More than $636.6 million in budget requests shut out of governor’s proposal. An analysis by the state Department of Administration shows that over $646.6 million in DPI budget requests were not included in the governor’s proposal for public school funding. The Fair Funding for Our Future school finance reform initiative, Rural Schools Teacher Retention Grant and special education categorical aid were all left behind along with 14 other proposals advanced by the DPI.
This is the latest on the governor’s budget, including a report from the Wisconsin Budget Project which cited large – but mostly untargeted – increases for public schools, leading insiders to speculate that this is a re-election budget for the governor who may announce a bid soon. The governor’s proposal is the starting point for discussions by the Legislature, including how elected officials will address missing components they campaigned on including funding for roads and expansion of the tax-funded private school voucher program.
Legislative action will continue during the first week of March, with the Senate will be in session on Tuesday, March 7 and the Assembly will be in session on Tuesday, March 7 and Thursday, March 9.
The Week in Review
- Inventory of pupil data (AB-071) was referred to the Assembly Education Committee.
- Information on the responsibilities of the state superintendent related to privacy and security of pupil data (AB-072) was referred to the Assembly Education Committee.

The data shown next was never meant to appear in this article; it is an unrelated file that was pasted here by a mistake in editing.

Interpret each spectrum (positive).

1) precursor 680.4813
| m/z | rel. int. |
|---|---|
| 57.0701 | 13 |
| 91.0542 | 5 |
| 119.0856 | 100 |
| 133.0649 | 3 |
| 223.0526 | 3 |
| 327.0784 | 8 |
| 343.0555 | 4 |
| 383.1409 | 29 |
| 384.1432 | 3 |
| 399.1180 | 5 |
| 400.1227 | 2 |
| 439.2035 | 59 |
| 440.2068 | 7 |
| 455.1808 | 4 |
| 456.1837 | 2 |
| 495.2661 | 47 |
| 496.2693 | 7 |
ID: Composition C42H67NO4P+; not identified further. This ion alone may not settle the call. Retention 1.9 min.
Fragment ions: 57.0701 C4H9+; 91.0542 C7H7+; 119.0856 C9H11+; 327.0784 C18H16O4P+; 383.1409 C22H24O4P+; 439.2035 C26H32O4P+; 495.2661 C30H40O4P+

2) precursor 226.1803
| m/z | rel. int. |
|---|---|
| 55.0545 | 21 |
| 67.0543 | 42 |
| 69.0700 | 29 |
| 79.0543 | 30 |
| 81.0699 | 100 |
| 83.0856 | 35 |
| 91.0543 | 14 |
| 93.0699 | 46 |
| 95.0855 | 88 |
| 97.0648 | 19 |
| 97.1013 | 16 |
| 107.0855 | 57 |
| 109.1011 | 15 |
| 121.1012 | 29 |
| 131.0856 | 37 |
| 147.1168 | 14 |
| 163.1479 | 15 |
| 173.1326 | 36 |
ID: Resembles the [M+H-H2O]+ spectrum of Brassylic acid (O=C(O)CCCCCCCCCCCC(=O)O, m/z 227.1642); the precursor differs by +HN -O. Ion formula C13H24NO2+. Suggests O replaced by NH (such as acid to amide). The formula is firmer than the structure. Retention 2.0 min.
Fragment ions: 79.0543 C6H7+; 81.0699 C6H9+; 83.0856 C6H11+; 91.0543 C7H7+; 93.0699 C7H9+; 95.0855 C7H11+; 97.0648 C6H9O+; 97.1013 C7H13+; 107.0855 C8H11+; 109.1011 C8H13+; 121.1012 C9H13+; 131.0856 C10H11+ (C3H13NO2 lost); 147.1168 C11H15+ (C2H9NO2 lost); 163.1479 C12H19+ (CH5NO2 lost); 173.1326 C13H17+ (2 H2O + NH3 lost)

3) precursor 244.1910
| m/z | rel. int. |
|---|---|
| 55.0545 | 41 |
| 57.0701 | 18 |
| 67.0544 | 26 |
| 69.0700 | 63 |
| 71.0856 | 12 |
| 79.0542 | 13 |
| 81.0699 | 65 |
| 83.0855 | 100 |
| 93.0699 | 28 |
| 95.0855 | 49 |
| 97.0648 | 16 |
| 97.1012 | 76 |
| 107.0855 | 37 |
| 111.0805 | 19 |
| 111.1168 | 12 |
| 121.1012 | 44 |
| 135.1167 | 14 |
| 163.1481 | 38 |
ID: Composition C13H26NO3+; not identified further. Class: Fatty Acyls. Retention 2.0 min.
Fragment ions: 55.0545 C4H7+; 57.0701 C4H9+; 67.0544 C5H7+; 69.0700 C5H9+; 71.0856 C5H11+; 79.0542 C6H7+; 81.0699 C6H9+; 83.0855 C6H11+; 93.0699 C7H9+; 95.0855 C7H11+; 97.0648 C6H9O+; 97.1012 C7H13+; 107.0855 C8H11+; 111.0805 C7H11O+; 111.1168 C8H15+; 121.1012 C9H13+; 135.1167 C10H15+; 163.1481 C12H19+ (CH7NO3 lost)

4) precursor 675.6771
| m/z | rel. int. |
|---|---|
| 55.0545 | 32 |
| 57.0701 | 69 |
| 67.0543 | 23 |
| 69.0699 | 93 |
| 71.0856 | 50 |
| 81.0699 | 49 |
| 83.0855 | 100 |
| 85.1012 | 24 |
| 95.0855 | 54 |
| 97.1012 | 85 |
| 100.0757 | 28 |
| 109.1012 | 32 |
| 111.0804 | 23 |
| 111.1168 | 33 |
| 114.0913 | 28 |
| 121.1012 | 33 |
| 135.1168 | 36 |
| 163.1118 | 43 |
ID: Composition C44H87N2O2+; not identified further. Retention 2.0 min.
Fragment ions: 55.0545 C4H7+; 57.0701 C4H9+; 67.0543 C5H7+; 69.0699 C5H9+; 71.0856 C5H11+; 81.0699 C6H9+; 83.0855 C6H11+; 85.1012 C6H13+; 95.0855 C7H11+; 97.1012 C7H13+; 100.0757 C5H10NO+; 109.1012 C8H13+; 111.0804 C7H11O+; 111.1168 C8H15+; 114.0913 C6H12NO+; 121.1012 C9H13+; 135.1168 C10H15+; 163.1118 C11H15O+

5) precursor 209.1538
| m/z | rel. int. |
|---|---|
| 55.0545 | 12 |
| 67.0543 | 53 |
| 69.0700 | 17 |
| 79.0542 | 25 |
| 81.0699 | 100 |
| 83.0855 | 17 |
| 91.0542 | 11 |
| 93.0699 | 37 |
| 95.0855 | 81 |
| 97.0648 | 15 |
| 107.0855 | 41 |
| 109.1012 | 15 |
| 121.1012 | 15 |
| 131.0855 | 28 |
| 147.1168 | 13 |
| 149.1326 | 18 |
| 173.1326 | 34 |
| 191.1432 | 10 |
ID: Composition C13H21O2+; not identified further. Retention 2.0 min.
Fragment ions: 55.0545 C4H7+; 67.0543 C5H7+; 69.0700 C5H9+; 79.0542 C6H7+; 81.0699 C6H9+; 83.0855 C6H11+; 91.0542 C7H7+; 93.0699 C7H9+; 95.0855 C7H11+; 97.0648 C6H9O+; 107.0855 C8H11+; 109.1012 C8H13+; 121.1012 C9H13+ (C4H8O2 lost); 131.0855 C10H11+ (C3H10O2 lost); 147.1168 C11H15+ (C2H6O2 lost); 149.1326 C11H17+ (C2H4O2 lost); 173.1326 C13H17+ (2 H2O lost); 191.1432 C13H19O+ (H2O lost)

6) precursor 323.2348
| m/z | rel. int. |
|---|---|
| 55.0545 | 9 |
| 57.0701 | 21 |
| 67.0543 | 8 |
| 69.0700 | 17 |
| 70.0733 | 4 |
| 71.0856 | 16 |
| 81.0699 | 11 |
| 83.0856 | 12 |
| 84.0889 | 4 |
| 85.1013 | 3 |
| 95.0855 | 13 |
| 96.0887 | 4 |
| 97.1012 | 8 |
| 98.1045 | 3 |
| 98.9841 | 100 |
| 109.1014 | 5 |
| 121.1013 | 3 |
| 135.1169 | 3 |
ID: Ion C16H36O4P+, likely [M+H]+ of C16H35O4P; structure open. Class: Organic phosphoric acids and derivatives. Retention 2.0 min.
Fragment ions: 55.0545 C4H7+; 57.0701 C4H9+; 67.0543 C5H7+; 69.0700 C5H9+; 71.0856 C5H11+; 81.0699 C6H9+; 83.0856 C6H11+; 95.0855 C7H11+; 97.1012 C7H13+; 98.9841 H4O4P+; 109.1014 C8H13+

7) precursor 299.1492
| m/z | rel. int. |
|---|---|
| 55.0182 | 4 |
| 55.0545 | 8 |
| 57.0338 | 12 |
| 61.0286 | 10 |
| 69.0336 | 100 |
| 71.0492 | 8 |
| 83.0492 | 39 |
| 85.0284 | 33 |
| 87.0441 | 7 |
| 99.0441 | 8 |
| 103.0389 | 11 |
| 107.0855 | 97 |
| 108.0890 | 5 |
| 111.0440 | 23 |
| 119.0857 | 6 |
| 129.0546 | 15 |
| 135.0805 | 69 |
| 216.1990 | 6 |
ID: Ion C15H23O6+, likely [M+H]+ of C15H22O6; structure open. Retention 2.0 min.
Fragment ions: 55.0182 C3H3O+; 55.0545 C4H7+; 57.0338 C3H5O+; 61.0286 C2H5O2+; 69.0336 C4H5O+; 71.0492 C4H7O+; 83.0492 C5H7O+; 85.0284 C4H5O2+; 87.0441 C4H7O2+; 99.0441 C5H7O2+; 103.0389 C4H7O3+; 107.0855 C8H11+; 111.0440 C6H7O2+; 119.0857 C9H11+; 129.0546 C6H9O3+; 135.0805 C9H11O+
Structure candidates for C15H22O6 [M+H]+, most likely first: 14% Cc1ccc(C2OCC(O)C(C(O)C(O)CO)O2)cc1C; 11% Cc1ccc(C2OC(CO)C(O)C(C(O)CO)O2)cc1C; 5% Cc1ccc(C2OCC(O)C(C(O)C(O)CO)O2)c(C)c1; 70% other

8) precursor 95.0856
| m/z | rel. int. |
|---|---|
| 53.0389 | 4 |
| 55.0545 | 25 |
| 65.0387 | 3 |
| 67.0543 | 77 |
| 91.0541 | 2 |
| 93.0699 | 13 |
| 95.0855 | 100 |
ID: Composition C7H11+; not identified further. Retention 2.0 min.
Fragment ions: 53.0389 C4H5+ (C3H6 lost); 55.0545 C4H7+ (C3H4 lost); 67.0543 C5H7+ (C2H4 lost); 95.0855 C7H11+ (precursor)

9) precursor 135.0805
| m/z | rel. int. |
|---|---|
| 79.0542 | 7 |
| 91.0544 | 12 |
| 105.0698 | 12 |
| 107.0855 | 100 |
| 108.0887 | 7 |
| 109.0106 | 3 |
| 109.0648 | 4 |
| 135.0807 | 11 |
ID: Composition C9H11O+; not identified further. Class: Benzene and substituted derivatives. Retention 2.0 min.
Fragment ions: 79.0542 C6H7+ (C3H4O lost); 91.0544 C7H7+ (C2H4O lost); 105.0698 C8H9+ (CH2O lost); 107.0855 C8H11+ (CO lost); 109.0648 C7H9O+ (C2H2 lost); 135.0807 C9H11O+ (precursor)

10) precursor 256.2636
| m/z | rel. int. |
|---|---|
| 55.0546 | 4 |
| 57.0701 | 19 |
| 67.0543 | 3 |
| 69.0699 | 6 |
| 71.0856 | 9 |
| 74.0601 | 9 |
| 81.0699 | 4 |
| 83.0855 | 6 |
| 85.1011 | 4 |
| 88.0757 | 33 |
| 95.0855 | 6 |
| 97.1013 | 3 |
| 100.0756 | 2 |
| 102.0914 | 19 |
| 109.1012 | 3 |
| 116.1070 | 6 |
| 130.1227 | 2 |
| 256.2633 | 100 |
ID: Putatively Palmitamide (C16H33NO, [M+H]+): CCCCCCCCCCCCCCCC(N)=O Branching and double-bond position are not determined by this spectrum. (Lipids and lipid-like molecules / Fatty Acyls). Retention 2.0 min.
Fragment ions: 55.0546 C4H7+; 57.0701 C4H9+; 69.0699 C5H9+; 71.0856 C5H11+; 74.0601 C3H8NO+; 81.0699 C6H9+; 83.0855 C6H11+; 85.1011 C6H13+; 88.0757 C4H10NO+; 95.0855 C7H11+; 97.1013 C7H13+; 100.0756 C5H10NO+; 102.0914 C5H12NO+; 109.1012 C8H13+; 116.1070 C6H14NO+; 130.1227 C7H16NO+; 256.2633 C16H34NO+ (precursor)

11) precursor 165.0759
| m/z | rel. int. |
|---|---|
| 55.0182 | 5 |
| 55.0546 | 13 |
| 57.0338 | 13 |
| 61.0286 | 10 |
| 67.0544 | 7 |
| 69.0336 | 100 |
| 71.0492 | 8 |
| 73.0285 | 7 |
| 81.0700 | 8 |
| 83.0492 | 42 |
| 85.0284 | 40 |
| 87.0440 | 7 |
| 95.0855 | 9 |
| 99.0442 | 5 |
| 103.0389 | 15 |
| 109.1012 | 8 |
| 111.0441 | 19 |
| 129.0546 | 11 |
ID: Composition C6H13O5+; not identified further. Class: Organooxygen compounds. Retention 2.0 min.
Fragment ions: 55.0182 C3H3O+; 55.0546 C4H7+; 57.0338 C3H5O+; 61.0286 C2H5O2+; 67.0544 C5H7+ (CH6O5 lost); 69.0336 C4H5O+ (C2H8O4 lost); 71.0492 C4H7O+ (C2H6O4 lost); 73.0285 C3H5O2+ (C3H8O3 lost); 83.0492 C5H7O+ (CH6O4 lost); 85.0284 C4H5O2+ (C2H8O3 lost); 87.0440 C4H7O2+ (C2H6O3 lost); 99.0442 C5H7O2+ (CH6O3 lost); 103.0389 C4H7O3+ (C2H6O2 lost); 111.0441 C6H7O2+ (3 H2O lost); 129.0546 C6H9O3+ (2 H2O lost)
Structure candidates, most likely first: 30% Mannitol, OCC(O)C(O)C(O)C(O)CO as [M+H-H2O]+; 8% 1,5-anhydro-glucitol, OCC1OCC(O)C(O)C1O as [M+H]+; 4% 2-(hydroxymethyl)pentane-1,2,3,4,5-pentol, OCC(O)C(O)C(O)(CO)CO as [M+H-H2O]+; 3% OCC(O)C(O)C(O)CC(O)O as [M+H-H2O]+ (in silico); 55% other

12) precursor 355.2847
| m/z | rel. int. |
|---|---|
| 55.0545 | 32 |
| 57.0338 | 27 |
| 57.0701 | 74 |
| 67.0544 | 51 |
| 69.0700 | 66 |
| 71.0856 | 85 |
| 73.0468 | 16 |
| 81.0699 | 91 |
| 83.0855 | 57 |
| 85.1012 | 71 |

- Bill circulating to regulate electronic smoking devices on school property. Representative Sondy Pope is seeking co-sponsors for a bill (LRB-2100) to regulate electronic smoking devices on school district property.
- Committee will meet on eliminating state treasurer. The Assembly State Affairs Committee met on a proposal to eliminate the office of state treasurer from the Wisconsin Constitution.
- Bill on rural broadband, TEACH grants being circulated. The bill, LRB 2042/1, is a combination of the proposal that was promoted by the governor in December and recommendations made by the 2016 Study Committee on Rural Broadband. The bill:
- Allocates an additional $15.5 million to the Rural Broadband Expansion Grant Program for additional 2017 grant awards.
- Removes limitations to the total annual value of grants that may be made through the Rural Broadband Expansion Grant program.
- Incorporates the Study Committee on Rural Broadband’s recommendations for priority criteria and definitions to make grant awards.
- Prohibits the Department of Natural Resources (DNR) and the Department of Transportation (DOT) from requiring any appraisal or charging any fee prior to granting an easement for construction of broadband infrastructure in underserved areas.
- Allocates an additional $7.5 million to the Technology for Educational Achievement (TEACH) Program from a surplus in the E-Rate program fund.
- Allows the Department of Administration (DOA) to award an additional round of information technology block grants before July 1, 2017.
- Expands TEACH eligibility to schools with 16 pupils per mile and fewer than 2,500 members.
- School board meeting minutes bill introduced. Assembly bill 70 was referred to Assembly Committee on Local Government. The bill would end the requirement for school boards to publish minutes in designated newspapers and instead have them posted in a public place and on the school’s website, something school boards have been pushing for a while, given the nature of our online world. It’s something the newspaper association has fought against for some time.
- Project labor agreement bill (AB-24, SB-3) sent to Assembly Rules Committee. This prohibits local governments from requiring project labor agreements, something the governor supports in his 2017-19 state budget proposal.
- Self-insurance proposal response. The State Department of Employee Trust Funds (ETF) sent a letter to Joint Finance co-chairs regarding self-insurance. ETF Video.
Don’t see something in the wrap-up? Looking for more information? Contact Christina Brey.